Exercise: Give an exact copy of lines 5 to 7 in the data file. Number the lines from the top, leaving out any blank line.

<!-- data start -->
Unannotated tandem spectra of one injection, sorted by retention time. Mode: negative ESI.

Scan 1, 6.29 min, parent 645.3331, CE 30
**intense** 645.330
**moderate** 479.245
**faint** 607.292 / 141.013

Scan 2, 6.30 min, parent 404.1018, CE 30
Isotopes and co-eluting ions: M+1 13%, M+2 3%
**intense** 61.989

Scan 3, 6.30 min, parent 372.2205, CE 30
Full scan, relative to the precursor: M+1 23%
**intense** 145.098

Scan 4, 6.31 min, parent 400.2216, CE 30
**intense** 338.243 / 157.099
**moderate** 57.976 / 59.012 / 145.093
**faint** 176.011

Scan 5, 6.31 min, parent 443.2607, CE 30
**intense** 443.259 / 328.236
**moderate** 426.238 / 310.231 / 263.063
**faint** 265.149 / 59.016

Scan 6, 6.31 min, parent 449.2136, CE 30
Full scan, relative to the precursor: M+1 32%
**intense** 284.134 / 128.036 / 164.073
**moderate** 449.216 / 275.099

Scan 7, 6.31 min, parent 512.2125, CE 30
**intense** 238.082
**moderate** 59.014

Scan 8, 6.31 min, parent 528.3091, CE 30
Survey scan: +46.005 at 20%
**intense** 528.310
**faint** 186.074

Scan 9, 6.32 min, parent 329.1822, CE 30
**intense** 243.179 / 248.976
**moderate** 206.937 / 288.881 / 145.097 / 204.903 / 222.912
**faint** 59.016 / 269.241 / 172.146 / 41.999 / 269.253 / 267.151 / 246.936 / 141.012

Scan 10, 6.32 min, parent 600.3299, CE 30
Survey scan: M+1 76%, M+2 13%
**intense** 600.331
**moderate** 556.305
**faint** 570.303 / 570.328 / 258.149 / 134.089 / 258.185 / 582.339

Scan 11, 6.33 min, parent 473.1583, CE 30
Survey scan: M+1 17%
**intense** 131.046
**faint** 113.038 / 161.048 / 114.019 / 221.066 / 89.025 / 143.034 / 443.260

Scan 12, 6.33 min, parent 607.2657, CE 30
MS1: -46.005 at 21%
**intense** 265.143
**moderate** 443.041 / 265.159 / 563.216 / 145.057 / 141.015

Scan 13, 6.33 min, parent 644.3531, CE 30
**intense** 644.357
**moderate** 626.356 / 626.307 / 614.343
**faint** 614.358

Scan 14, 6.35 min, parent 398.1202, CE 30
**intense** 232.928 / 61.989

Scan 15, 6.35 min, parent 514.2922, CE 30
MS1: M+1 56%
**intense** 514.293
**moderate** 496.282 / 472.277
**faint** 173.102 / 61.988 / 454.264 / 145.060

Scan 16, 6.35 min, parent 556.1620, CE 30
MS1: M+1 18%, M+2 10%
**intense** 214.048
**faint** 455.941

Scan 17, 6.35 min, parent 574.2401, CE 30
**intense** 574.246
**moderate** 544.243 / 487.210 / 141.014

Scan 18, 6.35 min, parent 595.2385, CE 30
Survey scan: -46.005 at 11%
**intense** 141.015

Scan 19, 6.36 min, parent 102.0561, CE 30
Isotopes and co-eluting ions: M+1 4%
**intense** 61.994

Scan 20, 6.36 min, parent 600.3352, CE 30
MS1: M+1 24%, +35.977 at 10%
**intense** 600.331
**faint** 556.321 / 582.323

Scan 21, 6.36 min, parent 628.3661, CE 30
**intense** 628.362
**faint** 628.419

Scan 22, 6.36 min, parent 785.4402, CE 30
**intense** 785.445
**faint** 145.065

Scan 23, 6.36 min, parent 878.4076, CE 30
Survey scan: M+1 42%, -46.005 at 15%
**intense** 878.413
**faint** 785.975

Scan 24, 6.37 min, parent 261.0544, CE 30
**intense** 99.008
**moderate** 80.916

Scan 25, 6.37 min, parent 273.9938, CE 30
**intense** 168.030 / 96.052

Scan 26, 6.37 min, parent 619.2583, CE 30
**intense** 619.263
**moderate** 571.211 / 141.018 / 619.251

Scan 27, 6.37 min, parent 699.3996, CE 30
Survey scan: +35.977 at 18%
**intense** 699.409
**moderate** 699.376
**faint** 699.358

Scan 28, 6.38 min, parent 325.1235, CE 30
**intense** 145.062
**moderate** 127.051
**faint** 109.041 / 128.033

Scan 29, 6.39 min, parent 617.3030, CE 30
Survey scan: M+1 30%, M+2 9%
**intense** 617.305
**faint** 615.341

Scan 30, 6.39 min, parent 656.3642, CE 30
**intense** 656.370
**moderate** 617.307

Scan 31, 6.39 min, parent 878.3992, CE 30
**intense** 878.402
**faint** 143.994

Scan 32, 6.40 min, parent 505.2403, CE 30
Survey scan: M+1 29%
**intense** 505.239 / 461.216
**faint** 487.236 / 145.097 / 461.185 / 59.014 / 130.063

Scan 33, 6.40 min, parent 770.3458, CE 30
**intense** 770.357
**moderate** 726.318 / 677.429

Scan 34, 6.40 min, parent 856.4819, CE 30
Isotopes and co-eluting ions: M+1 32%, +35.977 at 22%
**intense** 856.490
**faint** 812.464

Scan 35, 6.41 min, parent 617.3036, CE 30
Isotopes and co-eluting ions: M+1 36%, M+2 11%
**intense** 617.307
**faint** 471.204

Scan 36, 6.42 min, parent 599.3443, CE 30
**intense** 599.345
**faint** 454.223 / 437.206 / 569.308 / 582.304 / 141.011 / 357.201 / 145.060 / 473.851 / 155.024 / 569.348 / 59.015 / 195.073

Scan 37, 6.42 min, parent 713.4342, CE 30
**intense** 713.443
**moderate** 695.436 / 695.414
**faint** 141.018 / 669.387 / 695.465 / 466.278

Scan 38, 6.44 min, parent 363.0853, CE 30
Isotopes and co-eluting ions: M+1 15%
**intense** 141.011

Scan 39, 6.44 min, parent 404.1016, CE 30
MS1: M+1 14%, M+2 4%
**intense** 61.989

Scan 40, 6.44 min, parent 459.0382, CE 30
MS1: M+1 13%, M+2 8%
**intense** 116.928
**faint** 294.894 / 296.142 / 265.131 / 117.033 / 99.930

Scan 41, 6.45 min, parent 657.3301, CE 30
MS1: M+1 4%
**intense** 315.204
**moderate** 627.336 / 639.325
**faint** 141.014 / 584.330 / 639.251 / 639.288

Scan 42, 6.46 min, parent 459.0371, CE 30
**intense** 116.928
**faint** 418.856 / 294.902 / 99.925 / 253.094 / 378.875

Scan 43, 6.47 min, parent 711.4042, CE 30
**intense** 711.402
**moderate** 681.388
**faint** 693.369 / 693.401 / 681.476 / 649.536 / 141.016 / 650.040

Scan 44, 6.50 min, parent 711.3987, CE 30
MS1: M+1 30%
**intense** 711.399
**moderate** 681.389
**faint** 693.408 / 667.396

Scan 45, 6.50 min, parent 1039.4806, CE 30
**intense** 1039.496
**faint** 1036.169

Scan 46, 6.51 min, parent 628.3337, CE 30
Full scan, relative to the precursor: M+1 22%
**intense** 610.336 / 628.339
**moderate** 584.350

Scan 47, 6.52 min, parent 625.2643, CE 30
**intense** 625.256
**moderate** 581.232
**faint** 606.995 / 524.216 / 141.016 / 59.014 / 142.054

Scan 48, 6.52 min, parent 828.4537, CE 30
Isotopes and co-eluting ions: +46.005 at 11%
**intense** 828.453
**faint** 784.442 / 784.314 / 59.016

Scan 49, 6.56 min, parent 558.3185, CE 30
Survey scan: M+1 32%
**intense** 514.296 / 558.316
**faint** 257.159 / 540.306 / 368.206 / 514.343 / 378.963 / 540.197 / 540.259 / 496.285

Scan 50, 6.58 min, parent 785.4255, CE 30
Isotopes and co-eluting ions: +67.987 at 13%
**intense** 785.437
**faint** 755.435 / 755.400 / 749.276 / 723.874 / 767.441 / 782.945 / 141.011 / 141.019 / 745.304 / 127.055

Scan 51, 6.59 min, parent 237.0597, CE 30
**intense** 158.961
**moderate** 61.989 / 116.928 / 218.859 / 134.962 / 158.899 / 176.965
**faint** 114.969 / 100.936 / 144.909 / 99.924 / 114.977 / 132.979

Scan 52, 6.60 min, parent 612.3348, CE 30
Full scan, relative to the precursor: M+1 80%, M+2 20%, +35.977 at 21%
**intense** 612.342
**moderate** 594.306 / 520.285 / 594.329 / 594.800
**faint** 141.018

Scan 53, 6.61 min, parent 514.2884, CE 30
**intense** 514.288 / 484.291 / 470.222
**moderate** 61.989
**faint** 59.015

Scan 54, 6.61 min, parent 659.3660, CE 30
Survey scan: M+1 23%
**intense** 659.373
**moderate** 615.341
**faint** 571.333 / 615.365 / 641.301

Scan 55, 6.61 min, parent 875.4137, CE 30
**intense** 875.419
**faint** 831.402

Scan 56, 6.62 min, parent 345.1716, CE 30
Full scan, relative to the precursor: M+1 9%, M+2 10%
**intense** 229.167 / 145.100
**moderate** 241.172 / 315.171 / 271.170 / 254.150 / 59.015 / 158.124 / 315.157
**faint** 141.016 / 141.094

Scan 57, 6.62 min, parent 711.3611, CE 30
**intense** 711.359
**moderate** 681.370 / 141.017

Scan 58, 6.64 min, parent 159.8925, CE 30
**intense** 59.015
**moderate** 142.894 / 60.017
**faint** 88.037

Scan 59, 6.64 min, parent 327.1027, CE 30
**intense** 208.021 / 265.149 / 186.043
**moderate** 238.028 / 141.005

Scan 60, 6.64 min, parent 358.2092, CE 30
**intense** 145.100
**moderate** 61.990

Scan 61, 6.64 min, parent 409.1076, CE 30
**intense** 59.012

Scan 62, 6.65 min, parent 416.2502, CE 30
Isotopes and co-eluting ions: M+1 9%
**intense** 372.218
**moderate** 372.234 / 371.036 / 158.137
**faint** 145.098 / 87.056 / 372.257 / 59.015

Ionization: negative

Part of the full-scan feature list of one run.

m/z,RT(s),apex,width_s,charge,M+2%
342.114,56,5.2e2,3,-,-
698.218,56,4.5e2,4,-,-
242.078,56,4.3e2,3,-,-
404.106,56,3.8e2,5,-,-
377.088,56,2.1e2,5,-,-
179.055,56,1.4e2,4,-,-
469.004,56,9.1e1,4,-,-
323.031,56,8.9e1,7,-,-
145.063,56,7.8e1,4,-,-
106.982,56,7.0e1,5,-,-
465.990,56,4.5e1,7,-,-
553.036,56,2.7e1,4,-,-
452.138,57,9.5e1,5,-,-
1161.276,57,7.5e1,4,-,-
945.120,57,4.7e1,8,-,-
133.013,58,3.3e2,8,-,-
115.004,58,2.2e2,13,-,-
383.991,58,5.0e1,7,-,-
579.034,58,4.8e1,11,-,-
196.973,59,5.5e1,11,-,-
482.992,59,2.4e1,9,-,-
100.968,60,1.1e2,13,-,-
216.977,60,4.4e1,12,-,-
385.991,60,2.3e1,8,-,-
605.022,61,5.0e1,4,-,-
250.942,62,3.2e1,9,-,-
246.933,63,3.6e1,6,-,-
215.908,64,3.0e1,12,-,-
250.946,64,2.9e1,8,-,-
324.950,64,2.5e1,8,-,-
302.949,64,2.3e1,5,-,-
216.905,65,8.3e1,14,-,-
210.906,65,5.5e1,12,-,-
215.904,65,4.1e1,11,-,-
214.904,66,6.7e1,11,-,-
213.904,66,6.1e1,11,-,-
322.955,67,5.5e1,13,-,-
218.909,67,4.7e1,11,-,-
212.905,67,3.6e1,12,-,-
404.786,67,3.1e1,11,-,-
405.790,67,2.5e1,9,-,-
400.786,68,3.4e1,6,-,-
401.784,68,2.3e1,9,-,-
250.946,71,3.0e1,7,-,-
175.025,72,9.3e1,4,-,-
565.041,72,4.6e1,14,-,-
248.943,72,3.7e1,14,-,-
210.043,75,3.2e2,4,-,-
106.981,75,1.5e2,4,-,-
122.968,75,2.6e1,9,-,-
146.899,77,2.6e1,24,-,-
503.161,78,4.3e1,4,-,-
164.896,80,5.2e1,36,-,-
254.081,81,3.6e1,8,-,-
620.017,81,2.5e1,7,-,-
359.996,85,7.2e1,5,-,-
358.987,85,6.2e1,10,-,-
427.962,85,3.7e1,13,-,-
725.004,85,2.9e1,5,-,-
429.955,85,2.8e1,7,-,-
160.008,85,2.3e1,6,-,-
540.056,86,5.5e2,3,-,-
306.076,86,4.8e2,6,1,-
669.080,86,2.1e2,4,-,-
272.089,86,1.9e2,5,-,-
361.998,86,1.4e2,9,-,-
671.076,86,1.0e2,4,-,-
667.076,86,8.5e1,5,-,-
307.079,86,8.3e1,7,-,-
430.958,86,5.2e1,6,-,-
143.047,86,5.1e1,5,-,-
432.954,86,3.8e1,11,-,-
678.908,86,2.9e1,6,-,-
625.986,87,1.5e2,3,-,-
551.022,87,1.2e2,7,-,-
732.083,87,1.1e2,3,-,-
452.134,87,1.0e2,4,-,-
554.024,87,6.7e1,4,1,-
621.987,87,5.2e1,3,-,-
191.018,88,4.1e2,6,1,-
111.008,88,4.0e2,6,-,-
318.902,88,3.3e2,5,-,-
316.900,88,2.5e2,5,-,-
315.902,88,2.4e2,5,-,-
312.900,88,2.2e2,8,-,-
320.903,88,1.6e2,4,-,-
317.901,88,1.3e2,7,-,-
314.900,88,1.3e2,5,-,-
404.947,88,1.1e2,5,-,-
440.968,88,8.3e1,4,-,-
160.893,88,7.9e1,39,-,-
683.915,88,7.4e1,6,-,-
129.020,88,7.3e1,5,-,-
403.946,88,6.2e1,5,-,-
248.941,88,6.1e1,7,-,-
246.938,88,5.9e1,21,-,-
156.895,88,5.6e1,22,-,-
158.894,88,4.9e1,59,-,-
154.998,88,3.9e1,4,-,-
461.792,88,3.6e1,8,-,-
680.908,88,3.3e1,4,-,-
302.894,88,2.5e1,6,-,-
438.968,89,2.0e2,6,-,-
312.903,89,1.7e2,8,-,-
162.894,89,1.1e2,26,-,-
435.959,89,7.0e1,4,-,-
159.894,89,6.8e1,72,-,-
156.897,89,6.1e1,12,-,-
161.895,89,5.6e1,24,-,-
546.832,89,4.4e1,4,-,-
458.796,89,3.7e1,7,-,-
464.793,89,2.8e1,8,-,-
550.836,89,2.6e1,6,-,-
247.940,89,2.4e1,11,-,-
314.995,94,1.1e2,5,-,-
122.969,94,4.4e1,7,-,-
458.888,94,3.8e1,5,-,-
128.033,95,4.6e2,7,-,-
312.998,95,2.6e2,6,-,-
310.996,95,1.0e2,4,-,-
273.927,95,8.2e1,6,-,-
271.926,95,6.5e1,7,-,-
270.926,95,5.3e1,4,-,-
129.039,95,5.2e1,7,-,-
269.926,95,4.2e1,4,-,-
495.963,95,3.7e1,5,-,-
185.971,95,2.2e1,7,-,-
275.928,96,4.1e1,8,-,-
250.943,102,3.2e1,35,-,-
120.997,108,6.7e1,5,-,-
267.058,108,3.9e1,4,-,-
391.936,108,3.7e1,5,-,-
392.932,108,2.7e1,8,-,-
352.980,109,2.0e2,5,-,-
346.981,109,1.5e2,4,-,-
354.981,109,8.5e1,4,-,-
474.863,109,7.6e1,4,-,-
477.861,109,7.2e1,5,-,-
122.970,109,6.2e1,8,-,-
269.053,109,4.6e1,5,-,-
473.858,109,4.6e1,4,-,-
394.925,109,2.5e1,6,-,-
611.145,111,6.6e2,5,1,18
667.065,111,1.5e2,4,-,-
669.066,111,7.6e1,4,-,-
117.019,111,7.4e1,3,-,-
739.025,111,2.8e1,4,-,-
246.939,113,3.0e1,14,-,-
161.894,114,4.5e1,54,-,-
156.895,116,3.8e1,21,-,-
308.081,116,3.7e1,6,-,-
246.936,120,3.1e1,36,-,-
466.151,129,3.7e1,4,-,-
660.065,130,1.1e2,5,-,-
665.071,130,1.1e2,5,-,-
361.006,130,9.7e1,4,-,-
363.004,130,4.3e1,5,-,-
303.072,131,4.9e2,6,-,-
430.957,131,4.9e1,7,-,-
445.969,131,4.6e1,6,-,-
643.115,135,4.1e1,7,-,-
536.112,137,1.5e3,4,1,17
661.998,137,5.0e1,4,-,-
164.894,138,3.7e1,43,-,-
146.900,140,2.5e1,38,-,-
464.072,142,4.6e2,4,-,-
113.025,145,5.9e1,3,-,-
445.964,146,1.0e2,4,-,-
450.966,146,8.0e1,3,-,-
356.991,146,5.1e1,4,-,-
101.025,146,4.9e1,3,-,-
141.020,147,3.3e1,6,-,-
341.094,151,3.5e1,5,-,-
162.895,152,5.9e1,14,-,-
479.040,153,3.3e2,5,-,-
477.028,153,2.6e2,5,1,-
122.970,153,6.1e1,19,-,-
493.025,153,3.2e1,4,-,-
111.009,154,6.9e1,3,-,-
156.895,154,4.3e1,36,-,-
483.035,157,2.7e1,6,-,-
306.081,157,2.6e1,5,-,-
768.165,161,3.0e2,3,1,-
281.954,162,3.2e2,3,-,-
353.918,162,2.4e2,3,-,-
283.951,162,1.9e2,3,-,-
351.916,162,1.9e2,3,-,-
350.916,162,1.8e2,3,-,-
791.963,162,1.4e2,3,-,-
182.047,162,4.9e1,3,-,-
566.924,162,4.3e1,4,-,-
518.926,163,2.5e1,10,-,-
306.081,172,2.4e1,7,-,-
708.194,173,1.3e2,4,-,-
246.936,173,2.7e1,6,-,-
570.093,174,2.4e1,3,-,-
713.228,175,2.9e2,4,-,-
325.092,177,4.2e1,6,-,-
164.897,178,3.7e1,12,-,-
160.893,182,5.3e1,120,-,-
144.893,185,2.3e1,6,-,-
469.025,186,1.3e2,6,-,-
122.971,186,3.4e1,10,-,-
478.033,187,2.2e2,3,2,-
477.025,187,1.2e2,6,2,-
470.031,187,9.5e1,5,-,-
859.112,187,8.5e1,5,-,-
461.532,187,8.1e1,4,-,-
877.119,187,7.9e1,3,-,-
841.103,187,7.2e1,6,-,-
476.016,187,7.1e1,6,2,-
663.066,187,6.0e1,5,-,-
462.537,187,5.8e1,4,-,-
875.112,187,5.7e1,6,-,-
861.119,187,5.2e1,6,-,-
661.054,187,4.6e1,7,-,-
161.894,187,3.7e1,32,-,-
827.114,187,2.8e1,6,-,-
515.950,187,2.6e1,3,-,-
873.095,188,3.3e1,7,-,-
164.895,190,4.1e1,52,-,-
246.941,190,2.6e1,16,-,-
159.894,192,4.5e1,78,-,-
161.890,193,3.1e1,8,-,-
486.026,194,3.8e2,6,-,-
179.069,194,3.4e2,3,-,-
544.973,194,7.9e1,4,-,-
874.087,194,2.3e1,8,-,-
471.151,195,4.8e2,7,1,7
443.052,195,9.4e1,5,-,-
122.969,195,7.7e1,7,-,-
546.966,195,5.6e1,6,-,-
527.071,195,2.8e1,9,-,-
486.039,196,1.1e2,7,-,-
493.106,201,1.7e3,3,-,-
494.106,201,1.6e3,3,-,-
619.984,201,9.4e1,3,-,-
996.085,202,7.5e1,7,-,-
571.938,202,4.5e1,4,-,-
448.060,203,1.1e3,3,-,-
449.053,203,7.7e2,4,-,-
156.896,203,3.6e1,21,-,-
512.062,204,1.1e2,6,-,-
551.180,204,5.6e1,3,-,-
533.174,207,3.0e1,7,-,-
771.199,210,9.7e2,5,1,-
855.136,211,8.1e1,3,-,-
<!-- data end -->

**faint** 607.292 / 141.013

Scan 2, 6.30 min, parent 404.1018, CE 30
Isotopes and co-eluting ions: M+1 13%, M+2 3%